According to the Zimbabwe Congress of Trade Unions (ZCTU), more that 9,000 people lost their jobs as 75 company closed last year, saying more are set to follow suit this year.

Some of the retrenched parents and guardians, used to work for sugar estates in the Lowveld but stopped due to poor salaries and wages, especially when they got employed by farmers resettled under the land reform programme that started in 2000.

By allowing the children to work in the plantations the owners are violating the constitution of Zimbabwe Section 19(3a) which stipulates that the state must protect children from exploitative practices.

HIV to blame

A Masvingo provincial senior government official who declined to be named attributed the prevailing child labour mostly to HIV/AIDS that has claimed family heads, rather than labour migrations.

“We cannot say the main reason of this rise is migration of parents to neighbouring countries. Most of these kids are forced to work for themselves because they lost their parents to the HIV/AIDS,” said the government official.

The General Agricultural and Plantations Workers Union, a labour body that represent workers in the agricultural sector, acknowledged that labour migration was behind the rise of child labour in the Lowveld and urged government to intervene.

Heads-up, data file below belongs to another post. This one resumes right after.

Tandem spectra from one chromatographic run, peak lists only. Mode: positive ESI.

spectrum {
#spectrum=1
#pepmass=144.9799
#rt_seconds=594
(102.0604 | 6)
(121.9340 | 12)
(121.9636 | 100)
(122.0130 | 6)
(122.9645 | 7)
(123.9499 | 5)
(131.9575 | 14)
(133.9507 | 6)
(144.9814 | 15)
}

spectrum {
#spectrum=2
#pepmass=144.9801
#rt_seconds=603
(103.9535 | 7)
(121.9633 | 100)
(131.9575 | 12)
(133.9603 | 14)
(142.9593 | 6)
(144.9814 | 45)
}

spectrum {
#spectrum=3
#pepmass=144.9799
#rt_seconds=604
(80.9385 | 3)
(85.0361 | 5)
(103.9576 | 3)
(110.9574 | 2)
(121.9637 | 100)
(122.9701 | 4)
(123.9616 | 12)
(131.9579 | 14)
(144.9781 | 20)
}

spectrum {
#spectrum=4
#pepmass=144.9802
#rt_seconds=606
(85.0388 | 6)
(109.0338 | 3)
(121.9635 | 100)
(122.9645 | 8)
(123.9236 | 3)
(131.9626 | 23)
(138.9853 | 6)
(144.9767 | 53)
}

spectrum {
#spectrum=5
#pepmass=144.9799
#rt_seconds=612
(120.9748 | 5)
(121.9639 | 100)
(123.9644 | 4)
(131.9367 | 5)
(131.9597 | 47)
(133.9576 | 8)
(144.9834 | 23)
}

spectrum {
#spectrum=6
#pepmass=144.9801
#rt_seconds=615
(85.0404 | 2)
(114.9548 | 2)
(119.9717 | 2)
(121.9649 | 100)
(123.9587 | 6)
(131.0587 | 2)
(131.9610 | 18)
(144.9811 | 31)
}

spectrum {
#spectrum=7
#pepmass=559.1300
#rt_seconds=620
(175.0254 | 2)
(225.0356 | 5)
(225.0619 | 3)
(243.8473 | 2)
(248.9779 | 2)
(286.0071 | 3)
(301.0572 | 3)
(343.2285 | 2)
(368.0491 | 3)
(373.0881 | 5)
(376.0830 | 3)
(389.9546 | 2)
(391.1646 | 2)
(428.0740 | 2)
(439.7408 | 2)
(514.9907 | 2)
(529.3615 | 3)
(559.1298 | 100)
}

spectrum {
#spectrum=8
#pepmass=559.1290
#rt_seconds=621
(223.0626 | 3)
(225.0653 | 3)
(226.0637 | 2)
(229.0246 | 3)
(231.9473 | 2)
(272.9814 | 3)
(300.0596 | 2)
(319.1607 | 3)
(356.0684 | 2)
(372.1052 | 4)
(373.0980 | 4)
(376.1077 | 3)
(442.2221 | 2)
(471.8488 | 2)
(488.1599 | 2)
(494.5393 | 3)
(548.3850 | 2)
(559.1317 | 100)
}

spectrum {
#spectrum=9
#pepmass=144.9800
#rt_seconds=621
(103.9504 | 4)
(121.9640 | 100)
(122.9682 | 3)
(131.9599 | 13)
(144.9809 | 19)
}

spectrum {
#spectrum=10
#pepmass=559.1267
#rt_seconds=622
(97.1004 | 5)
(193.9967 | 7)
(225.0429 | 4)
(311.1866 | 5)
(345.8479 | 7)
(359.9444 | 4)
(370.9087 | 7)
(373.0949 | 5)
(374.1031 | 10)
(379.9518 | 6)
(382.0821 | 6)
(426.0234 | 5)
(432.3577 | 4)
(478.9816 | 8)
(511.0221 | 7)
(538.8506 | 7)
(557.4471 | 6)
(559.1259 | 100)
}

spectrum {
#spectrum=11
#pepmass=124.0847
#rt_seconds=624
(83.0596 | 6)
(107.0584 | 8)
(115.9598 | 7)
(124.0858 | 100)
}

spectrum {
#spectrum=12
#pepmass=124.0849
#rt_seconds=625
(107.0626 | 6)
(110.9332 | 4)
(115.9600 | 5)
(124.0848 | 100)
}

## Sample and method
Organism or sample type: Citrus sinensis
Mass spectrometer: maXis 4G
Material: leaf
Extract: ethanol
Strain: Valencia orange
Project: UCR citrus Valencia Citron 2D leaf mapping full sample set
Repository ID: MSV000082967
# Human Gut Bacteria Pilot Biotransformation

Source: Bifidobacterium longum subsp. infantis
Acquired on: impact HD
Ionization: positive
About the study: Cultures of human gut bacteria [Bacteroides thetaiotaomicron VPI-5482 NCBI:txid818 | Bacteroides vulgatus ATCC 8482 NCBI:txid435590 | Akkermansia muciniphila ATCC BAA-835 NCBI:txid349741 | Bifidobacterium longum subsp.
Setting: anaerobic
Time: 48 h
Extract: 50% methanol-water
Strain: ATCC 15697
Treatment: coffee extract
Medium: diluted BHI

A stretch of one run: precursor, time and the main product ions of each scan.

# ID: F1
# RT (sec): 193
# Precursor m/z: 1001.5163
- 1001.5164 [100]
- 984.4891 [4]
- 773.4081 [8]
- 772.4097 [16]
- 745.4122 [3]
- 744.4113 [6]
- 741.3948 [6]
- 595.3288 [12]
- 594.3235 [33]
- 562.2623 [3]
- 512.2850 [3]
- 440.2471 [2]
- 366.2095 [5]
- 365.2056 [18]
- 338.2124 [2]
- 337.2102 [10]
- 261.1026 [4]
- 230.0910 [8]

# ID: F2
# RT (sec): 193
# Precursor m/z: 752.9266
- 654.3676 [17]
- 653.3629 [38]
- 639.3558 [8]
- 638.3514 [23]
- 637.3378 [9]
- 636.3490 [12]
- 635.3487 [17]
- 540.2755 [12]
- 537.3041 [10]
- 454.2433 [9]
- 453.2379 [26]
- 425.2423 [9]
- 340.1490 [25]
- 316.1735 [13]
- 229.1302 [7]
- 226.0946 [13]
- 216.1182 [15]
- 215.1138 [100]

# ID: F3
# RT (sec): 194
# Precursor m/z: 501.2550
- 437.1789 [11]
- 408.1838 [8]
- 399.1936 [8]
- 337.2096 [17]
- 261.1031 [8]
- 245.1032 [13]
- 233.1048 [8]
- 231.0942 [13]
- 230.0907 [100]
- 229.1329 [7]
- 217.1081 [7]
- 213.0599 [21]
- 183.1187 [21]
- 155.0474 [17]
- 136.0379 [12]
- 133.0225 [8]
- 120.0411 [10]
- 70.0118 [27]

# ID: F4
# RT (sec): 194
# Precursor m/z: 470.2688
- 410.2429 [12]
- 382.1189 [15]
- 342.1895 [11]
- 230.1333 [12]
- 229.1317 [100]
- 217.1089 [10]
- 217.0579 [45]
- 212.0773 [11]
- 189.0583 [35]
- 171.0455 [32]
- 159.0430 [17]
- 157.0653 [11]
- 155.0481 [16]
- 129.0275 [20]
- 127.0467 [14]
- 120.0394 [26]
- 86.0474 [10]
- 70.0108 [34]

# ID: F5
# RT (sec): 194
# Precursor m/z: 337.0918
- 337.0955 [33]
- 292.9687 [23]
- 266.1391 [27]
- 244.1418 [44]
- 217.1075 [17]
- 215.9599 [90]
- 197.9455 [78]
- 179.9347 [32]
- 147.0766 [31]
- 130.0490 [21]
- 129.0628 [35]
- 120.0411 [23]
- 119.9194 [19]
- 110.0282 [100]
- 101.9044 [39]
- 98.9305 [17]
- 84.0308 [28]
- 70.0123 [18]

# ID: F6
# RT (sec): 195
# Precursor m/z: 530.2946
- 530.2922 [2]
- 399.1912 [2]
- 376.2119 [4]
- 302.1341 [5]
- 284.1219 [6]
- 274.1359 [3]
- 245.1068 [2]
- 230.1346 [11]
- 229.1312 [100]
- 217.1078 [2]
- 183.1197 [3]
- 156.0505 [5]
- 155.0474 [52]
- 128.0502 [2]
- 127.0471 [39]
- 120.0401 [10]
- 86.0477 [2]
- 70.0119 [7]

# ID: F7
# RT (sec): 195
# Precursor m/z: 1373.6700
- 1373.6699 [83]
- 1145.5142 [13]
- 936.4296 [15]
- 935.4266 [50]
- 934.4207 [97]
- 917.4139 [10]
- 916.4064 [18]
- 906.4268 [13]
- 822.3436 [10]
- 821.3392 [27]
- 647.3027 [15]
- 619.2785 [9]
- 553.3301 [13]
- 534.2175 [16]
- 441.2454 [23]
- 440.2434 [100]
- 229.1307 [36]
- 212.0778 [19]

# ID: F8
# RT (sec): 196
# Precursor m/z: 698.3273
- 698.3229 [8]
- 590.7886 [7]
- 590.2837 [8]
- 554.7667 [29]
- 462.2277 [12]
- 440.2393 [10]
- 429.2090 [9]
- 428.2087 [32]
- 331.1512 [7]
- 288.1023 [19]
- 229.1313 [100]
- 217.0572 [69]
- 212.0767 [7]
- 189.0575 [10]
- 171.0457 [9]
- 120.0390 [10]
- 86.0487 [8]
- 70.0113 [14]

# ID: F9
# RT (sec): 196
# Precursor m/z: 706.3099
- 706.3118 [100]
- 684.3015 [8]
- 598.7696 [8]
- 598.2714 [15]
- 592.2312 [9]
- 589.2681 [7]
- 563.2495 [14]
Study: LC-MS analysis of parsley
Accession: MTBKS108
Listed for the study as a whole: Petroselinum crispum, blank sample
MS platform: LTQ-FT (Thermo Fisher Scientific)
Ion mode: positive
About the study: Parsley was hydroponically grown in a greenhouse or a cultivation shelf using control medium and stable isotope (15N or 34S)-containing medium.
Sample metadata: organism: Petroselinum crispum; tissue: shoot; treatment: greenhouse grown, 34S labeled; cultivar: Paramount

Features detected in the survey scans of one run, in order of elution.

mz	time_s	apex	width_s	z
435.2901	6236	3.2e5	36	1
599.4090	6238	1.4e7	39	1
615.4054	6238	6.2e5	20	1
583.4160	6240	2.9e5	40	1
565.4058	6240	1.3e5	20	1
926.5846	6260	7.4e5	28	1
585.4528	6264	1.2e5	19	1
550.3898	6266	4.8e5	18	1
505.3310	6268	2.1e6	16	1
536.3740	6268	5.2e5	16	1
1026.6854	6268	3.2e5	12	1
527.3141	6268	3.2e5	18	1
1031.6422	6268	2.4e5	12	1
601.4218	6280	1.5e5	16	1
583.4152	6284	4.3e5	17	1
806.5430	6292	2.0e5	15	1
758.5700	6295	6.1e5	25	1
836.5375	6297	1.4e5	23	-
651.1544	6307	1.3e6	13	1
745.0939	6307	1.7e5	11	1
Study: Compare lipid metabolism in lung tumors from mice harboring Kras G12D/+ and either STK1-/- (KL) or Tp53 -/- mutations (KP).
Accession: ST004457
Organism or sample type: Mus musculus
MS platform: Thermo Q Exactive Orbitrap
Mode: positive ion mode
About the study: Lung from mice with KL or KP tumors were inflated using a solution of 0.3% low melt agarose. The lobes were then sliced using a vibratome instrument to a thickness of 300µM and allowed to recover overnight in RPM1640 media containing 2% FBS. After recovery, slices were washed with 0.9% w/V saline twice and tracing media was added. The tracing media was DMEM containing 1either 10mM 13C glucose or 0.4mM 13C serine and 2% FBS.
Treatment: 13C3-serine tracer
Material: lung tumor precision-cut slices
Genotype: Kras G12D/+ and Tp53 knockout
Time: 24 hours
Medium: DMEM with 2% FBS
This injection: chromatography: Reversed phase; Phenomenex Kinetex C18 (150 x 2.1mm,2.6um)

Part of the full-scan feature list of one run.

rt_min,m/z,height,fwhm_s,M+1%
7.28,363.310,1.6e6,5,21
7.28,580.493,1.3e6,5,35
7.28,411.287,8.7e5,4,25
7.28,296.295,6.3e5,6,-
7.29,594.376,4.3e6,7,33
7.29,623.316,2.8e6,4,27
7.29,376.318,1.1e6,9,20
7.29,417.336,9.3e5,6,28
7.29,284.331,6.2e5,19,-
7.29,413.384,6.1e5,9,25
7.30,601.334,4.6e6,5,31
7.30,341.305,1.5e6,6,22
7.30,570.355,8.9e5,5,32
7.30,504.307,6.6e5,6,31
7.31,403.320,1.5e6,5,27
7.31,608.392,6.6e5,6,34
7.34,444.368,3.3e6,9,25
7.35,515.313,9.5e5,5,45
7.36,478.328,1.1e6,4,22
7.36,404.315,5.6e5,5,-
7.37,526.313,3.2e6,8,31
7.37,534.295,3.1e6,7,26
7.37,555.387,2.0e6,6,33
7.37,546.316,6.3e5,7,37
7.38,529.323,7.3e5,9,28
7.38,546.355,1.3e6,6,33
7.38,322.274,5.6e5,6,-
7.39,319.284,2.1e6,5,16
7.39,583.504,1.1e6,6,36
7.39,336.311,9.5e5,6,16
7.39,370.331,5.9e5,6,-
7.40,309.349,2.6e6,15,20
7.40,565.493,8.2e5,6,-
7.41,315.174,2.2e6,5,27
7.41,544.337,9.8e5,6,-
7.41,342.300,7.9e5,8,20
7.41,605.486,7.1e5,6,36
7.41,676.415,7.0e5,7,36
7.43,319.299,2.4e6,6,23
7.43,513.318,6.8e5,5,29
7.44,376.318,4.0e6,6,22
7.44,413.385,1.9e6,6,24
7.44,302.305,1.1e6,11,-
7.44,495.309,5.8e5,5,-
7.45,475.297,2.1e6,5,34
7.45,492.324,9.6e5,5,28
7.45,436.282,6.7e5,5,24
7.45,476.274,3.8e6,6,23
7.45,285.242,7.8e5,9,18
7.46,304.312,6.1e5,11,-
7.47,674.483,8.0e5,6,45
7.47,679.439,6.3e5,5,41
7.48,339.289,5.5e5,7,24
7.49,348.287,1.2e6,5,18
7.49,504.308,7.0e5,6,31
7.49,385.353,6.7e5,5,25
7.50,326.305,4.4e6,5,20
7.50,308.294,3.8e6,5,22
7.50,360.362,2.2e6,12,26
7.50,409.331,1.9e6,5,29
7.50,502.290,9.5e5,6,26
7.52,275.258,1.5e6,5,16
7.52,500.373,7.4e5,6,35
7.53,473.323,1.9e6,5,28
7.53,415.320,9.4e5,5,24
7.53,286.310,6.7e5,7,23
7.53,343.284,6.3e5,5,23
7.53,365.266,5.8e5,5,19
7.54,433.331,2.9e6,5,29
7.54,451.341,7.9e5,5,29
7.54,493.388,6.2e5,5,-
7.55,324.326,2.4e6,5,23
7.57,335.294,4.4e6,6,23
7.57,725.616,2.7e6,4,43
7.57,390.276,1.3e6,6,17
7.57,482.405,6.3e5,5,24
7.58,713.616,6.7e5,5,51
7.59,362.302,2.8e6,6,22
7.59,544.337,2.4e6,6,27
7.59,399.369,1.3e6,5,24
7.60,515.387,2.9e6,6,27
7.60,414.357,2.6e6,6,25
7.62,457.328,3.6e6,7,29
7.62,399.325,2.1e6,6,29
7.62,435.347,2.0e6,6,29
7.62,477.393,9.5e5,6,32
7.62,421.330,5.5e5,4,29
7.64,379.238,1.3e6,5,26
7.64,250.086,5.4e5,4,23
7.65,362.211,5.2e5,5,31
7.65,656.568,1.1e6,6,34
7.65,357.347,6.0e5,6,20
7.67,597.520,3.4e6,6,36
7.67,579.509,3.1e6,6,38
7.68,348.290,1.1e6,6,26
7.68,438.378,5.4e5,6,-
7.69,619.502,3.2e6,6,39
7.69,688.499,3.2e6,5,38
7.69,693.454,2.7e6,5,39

“As a labour union representing employees in the agriculture sector we have also noted that the issue of massive labour migration of the working age group was the reason to the rise of child labour. The children are left without any one to take care of and end up working for a living,” said Merenziana Chikonzi, Gapuwz Masvingo provincial officer.

Govt to blame

Despite evidence of scores of children working on estates, the Commercial Sugar Cane Farmers Association of Zimbabwe, an organization formed by war veterans and new farmers who grabbed land in the plantations, denied hiring child labourers, preferring to describe them as welfare cases.

“We are not forcing these children to work on our farms. Some come to help their parents them while others make their independent decisions to work for us and we help them to survive,” said Admore Hwarare who is also former Zanu (PF) provincial Commissar.

But child right groups say government should be held accountable for the rise of child labour as its policies are responsible for the economic turmoil that is causing migration of the able bodied citizens leaving children at the expense of exploitation and suffering.

“Government should take the blame because the whole problem is stemming from its failure to run the economy of the country. Children end up being exploited in the labour market, be it in the agriculture sector or elsewhere because they have to work to escape hardships as the people who should be providing for them are forced to leave the country,” said Prosper Tiringindi, Masvingo Coalition against Child Labour(MCCL) Chairman.